Feel free to comment below and share ideas of how you have modified farm tasks to involve your kids.

Vacation Mode

You may have noticed that we took last week off to enjoy some vacation time.  Our week off included some HOT weather, which was great for swimming lessons but was stressful on crops. The forecast is calling for more hot weather, and we are praying for rain.

We enjoyed a Sunday crop tour to end our vacation week and here is a look at how our sunflowers, fall rye, canola and wheat are developing.

Growing Up

I recently attended my first Welcome to Kindergarten event; in September, my oldest child will be off to Kindergarten.  Although anticipating that change leaves me with a strange feeling, it also gave me a chance to reflect on my priorities, parenting style, beliefs about education and role as a teacher.  This classroom visit really reminded me of the book, All I Really Need to Know I Learned in Kindergarten by Robert Fulghum (excerpt here).  It reminded me that kids know and understand fundamental truths. And that we could all use as a reminder to live by these truths; they still apply to adults… I went back to re-read and Fulghum reminded me of a few truths that kids know, and that I would do well to remember:

Put things back where you found them. (Things that belong to people or things that belong to Nature.)

Don’t take things that aren’t yours.  (Ditto)

When you go out into the world, watch out for traffic, hold hands and stick together. (No one can do it all by herself – no matter what it is.)

Wonder.  Remember the little seed in the Styrofoam cup.  The roots go down and the plant goes up and nobody really knows how or why, but we are all like that. (Appreciate the awe and mystery of the universe.)

Live a balanced life – learn some and think some and draw and paint and sing and dance and play and work every day.  (Oh, how easy it is to lose this – it has to be intentional or it can quickly fall away.)

(Italics are mine)

Welcome to Kindergarten is supposed to be an opportunity for children to get a taste of their new teacher and new environment.  However, it ended up being a big learning, or re-learning, day for me as well.

Knowledge is meaningful only if it is reflected in action.
— Robert Fulghum

Mother's Day

You are never too old to need your mom.  

For our Farm Femme Mom who spent countless hours, modeling, coaching, listening, advising, guiding, prompting, supporting, working behind the scenes, driving, financing, and providing a much needed kick in the rear... THANK YOU!  Thanks for teaching us how to raise our kids.  Thanks for helping us to learn when to hang on and when to let go.  Thanks for teaching us to be kind to ourselves.  And, for so many other lessons... Thanks for being the best mom you could be every day.

Love you Mom!

Click through the gallery to see how our Mom taught us to be Moms... and how to spoil grandkids in just the right ways.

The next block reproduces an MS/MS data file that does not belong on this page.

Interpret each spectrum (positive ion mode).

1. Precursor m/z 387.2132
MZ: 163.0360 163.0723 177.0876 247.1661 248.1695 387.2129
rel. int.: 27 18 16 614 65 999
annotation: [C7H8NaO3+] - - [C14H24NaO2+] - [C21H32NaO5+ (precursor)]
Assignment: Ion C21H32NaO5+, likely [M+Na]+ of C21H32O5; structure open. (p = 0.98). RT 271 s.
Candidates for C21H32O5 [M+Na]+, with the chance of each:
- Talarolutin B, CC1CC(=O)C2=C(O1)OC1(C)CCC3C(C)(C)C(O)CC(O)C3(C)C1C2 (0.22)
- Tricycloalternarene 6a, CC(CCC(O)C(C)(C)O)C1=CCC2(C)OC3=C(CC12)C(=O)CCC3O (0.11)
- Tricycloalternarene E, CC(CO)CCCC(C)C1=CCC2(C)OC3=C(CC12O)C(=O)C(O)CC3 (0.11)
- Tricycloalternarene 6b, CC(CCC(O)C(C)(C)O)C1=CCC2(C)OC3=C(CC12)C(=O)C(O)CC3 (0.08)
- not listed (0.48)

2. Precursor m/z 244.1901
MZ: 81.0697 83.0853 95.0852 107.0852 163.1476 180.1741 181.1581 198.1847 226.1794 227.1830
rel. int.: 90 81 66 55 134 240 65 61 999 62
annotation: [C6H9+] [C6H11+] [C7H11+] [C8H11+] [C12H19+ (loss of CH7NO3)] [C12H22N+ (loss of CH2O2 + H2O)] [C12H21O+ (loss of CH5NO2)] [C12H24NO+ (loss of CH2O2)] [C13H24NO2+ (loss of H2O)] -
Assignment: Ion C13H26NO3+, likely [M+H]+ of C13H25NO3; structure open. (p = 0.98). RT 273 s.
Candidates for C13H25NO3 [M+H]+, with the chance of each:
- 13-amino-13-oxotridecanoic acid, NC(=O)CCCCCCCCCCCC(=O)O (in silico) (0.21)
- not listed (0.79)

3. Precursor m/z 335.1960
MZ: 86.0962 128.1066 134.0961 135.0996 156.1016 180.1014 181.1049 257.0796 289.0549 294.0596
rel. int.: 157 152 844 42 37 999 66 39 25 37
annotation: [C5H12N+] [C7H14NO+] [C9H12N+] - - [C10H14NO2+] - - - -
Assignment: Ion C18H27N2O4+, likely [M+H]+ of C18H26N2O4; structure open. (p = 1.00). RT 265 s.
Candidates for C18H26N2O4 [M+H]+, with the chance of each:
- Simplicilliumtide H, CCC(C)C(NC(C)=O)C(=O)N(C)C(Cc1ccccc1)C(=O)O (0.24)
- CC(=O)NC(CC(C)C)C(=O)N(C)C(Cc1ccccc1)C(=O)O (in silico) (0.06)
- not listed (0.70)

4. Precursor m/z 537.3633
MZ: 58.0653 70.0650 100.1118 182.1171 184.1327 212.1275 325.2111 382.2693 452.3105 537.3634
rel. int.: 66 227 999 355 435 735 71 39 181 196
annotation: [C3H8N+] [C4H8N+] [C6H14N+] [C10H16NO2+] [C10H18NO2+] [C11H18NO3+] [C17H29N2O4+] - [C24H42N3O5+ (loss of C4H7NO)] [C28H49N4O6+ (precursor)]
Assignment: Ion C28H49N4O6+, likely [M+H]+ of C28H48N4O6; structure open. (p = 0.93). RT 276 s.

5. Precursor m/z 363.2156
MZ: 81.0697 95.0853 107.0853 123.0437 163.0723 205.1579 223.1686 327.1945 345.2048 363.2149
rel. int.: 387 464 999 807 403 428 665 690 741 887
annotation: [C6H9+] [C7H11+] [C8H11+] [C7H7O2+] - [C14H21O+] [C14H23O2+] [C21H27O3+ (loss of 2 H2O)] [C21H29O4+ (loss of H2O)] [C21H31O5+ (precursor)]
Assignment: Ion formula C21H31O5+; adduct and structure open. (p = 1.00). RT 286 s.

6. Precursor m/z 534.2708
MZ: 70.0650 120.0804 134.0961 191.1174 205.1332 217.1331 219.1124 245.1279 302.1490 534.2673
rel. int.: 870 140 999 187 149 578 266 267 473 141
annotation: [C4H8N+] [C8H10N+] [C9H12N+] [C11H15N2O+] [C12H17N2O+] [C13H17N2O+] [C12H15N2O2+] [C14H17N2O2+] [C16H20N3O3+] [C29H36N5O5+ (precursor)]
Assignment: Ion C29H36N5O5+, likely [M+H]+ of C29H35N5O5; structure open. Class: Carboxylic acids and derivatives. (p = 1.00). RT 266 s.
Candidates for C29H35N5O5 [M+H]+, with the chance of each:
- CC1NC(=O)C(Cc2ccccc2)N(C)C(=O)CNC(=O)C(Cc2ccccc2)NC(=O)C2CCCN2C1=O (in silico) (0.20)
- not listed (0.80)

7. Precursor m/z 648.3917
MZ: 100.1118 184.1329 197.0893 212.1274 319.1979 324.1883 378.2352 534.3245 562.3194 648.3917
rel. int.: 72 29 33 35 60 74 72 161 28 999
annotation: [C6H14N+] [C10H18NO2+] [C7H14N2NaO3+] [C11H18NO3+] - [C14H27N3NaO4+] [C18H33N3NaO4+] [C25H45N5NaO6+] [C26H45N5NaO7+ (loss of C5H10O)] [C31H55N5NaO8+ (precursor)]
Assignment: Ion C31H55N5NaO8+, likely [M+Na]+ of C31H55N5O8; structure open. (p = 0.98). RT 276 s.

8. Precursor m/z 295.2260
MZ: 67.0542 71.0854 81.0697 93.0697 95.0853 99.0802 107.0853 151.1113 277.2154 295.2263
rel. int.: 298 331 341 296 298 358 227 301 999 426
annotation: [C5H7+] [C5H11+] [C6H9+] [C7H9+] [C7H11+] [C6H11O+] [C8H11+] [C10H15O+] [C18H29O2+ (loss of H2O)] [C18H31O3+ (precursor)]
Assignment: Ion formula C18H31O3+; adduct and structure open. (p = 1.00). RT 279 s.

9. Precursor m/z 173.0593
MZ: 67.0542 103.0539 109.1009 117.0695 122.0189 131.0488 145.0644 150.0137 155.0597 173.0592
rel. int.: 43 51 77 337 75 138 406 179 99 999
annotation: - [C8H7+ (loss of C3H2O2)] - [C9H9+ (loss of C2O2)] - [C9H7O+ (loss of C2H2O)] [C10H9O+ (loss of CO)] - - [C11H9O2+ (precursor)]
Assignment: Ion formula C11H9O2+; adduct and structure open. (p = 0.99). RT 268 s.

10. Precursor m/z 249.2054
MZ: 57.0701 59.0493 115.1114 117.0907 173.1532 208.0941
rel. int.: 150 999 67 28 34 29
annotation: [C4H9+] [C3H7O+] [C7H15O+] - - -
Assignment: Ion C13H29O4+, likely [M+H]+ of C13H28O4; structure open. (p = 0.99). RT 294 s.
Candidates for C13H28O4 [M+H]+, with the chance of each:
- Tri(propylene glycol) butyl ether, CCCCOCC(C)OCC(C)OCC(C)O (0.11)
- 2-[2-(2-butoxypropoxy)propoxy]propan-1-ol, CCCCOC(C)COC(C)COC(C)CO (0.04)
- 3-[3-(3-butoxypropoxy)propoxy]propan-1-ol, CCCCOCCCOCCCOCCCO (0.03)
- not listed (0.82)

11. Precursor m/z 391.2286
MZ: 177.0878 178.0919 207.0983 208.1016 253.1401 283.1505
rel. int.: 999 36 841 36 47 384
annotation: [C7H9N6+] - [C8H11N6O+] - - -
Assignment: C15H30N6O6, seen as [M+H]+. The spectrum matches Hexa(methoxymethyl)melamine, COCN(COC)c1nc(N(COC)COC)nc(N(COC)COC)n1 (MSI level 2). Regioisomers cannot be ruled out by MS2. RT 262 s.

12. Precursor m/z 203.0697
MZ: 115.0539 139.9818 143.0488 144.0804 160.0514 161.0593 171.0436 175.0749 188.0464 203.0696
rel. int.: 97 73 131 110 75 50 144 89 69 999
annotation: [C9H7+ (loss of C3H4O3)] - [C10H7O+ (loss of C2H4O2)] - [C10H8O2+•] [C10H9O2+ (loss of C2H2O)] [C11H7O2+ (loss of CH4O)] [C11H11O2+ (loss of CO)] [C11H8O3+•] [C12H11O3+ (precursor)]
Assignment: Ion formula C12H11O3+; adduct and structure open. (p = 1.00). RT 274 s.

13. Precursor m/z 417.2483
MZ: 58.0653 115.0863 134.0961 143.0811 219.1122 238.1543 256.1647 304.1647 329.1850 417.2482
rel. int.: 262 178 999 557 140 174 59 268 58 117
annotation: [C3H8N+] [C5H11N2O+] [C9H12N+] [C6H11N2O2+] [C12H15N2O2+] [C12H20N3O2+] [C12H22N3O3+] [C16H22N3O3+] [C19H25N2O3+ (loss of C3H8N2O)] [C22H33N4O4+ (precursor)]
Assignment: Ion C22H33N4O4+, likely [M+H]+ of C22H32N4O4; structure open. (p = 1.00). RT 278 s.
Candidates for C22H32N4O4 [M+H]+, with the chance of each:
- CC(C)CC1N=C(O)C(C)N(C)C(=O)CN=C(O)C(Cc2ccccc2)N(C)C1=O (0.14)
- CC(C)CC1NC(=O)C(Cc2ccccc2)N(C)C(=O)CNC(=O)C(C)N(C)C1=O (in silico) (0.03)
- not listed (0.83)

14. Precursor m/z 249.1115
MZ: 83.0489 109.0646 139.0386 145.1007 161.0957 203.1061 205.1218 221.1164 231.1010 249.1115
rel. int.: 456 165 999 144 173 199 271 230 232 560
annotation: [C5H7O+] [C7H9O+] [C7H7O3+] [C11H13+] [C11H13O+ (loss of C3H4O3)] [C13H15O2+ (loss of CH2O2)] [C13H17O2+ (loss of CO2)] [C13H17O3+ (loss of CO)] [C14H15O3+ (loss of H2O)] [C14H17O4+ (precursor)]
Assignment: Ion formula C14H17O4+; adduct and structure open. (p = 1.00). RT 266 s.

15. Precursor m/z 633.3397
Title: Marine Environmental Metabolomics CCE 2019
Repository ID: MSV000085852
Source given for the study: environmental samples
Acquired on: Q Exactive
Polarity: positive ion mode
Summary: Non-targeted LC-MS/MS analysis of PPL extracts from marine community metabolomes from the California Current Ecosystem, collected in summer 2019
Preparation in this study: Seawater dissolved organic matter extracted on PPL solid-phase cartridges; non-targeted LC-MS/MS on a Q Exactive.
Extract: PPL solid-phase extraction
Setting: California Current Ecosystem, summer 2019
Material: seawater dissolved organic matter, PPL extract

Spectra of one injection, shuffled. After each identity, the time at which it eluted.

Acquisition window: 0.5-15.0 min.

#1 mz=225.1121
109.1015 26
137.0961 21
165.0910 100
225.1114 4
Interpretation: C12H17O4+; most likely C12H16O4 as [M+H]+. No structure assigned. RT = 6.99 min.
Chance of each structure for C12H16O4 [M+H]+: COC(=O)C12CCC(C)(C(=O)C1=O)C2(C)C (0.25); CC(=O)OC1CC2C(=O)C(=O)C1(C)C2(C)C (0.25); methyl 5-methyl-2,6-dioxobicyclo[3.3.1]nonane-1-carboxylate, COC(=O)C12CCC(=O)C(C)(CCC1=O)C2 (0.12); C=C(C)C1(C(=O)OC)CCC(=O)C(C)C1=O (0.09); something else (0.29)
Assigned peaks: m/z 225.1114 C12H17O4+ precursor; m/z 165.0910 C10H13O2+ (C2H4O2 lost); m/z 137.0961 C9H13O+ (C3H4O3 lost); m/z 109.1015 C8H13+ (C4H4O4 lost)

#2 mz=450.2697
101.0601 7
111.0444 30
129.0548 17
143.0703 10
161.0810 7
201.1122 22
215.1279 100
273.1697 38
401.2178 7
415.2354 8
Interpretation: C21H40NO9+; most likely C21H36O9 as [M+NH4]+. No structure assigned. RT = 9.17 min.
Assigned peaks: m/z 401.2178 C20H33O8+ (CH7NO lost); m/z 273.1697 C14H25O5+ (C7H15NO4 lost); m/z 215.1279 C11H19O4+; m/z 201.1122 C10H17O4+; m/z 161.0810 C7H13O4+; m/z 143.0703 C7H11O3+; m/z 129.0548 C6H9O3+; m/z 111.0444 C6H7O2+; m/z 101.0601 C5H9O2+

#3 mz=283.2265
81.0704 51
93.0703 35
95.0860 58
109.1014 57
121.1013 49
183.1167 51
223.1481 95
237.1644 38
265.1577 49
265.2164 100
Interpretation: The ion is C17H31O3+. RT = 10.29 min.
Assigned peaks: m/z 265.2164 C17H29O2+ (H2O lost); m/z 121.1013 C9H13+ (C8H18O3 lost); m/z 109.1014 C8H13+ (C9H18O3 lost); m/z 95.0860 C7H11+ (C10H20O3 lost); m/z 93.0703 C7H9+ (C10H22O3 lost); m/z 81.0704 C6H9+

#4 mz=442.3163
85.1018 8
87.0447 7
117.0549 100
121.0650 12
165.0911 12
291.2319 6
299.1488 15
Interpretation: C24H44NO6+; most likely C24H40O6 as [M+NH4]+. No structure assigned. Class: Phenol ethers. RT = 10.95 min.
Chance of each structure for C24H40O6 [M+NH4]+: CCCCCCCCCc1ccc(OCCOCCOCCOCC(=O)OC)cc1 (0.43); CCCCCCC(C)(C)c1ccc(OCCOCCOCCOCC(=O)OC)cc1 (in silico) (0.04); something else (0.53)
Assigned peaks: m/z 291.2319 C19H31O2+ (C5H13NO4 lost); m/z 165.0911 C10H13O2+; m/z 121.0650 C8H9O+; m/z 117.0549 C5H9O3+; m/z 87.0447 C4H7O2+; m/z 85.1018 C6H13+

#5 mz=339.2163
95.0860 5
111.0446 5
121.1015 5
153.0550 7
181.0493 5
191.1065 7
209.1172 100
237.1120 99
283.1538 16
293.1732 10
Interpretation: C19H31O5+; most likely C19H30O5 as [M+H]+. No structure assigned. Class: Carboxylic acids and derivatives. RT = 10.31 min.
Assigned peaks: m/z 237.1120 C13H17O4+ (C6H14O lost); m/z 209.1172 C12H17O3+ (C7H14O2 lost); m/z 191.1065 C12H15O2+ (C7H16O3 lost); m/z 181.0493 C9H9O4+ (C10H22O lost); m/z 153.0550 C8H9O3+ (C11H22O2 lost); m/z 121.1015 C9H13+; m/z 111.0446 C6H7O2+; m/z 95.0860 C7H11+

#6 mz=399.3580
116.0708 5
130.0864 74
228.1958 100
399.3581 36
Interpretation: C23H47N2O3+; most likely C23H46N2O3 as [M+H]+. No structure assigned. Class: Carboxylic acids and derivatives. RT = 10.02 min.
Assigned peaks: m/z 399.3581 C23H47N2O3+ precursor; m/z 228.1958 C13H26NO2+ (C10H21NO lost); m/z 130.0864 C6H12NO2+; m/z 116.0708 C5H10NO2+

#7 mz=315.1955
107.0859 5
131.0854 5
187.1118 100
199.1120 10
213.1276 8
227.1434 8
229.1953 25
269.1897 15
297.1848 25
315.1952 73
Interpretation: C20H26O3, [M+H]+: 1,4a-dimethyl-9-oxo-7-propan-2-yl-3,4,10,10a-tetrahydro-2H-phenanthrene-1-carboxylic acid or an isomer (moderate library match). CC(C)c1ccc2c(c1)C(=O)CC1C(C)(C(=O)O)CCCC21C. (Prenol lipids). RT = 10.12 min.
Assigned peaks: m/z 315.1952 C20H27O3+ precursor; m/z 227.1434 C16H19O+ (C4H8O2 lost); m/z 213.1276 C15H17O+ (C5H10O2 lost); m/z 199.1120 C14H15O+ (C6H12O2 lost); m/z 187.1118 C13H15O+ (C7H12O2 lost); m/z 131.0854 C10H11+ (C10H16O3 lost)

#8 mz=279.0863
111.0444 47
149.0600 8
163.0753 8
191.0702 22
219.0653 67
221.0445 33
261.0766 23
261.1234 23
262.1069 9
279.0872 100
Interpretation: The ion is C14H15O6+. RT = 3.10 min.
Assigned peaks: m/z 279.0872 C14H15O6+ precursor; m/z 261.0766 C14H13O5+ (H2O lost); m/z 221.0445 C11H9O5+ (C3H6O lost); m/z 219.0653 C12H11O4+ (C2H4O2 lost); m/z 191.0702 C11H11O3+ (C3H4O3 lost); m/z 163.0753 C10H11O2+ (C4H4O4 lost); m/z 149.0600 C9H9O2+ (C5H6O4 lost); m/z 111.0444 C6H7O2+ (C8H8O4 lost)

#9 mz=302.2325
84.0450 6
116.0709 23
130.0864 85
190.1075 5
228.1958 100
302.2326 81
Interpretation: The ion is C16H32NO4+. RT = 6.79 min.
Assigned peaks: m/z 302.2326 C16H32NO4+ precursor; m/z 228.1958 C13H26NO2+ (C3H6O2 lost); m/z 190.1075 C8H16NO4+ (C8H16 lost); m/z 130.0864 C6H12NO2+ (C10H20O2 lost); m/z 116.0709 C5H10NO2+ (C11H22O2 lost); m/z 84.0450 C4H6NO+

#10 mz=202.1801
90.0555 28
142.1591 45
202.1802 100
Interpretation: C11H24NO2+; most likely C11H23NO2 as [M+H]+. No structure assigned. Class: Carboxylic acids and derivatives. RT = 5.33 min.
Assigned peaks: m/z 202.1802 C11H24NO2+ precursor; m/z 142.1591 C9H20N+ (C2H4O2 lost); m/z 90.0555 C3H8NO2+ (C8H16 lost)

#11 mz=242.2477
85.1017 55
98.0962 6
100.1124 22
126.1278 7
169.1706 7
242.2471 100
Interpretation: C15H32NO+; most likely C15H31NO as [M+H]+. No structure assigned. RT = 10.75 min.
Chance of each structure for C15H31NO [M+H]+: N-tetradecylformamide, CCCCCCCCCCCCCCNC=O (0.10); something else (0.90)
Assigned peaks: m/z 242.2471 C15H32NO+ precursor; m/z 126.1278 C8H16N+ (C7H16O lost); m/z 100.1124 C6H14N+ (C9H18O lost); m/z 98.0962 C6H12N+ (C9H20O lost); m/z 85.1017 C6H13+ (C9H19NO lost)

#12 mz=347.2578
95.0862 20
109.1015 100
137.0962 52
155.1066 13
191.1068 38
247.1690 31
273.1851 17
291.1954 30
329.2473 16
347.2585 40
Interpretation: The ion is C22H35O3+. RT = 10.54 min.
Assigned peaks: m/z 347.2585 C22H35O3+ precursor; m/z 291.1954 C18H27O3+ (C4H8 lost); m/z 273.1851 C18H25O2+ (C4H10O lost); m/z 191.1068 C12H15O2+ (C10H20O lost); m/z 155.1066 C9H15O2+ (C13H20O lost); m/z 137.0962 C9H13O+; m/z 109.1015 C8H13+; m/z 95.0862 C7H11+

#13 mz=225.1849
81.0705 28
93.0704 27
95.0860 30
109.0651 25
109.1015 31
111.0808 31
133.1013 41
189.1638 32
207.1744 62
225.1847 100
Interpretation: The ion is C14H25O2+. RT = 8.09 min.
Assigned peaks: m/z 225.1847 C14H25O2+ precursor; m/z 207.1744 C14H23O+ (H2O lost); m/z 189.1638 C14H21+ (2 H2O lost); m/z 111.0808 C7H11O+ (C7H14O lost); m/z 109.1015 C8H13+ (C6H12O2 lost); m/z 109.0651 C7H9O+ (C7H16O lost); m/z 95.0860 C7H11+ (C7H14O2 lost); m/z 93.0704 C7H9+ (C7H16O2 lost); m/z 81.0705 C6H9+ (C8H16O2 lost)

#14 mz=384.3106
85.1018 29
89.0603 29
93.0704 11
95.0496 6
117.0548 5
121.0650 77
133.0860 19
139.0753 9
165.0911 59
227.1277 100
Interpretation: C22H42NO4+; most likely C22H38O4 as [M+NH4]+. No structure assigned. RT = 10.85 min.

How to Make the Call

It is Ag Safety Week in Canada.  We are all invested in doing the job that we love safely, so we can do it for a lifetime.  This week is a great way to practice some safety essentials before the season kicks off.

One of the things we do each year as we host trainees from various parts of the world, is explaining how 911 and emergency services work.  This means that we talk about it, but we also do mock role plays to practice the conversations.  The difficult reality of farm accidents or emergencies is that it could also be a child who must make this call.  Prevention is critical, but accidents do happen.  In those cases, preparation can be a critical component of a timely response.  So, whatever your situation, take a few moments with the children and employees on your farm to practice emergency phone calls this week.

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What to tell the dispatcher

1.       The location of the emergency.  (It helps to have a “go-to” list of land descriptions, GPS coordinates and/or emergency grid numbers in every vehicle and at home.)

2.       The type of emergency (fire, rollover, etc.) .

3.       The number of people involved.

4.       The condition of the people involved (bleeding, breathing difficulty, etc.).

5.       The type of aid that has been given (CPR, equipment shut off, etc.).

6.       If anyone else is on the scene and/or available to meet EMS at the road.

7.       Any prior medical conditions of the individuals involved.

8.       Any hazards or challenges on the way to the site (livestock present, etc.).

Do not hang up unless/until the dispatcher tells you to do so.

Making sense of farming

We all have a lot to learn about farming - no matter if you are a farmer, farm extender, farm femme, farm agvocate or farm interested - there is always something more to learn.  One of the best ways to learn new things is to learn together with kids, because of their natural curiosity and willingness to “get right into it” with all of their senses.

Here are some suggestions for getting our senses going as we learn about farming with our kids:

  • See, touch, taste and smell: make a meal together

  • See: read fiction and non-fiction books about farm-life

  • See, touch and smell: take a farm tour (Open Farm day)

  • See, touch and taste: attend a farmers market

  • See, touch and hear: attend a “touch-a-tractor” event

  • See and hear: watch farmer-created YouTube videos

  • See, touch and smell: visit a greenhouse

  • See, touch, smell and taste: plant some seeds

When we engage our senses, we increase the connections in our brain and we strengthen our learning and the memories that we are developing.  We can also increase our learning by:

  • Talking about what we are experiencing
  • Noticing similarities and differences (to personal experiences or something you have read)
  • Connecting to an emotion (through memory or empathy )
The best teachers are those who show you where to look but don’t tell you what to see.
— Alexandra K Trenfor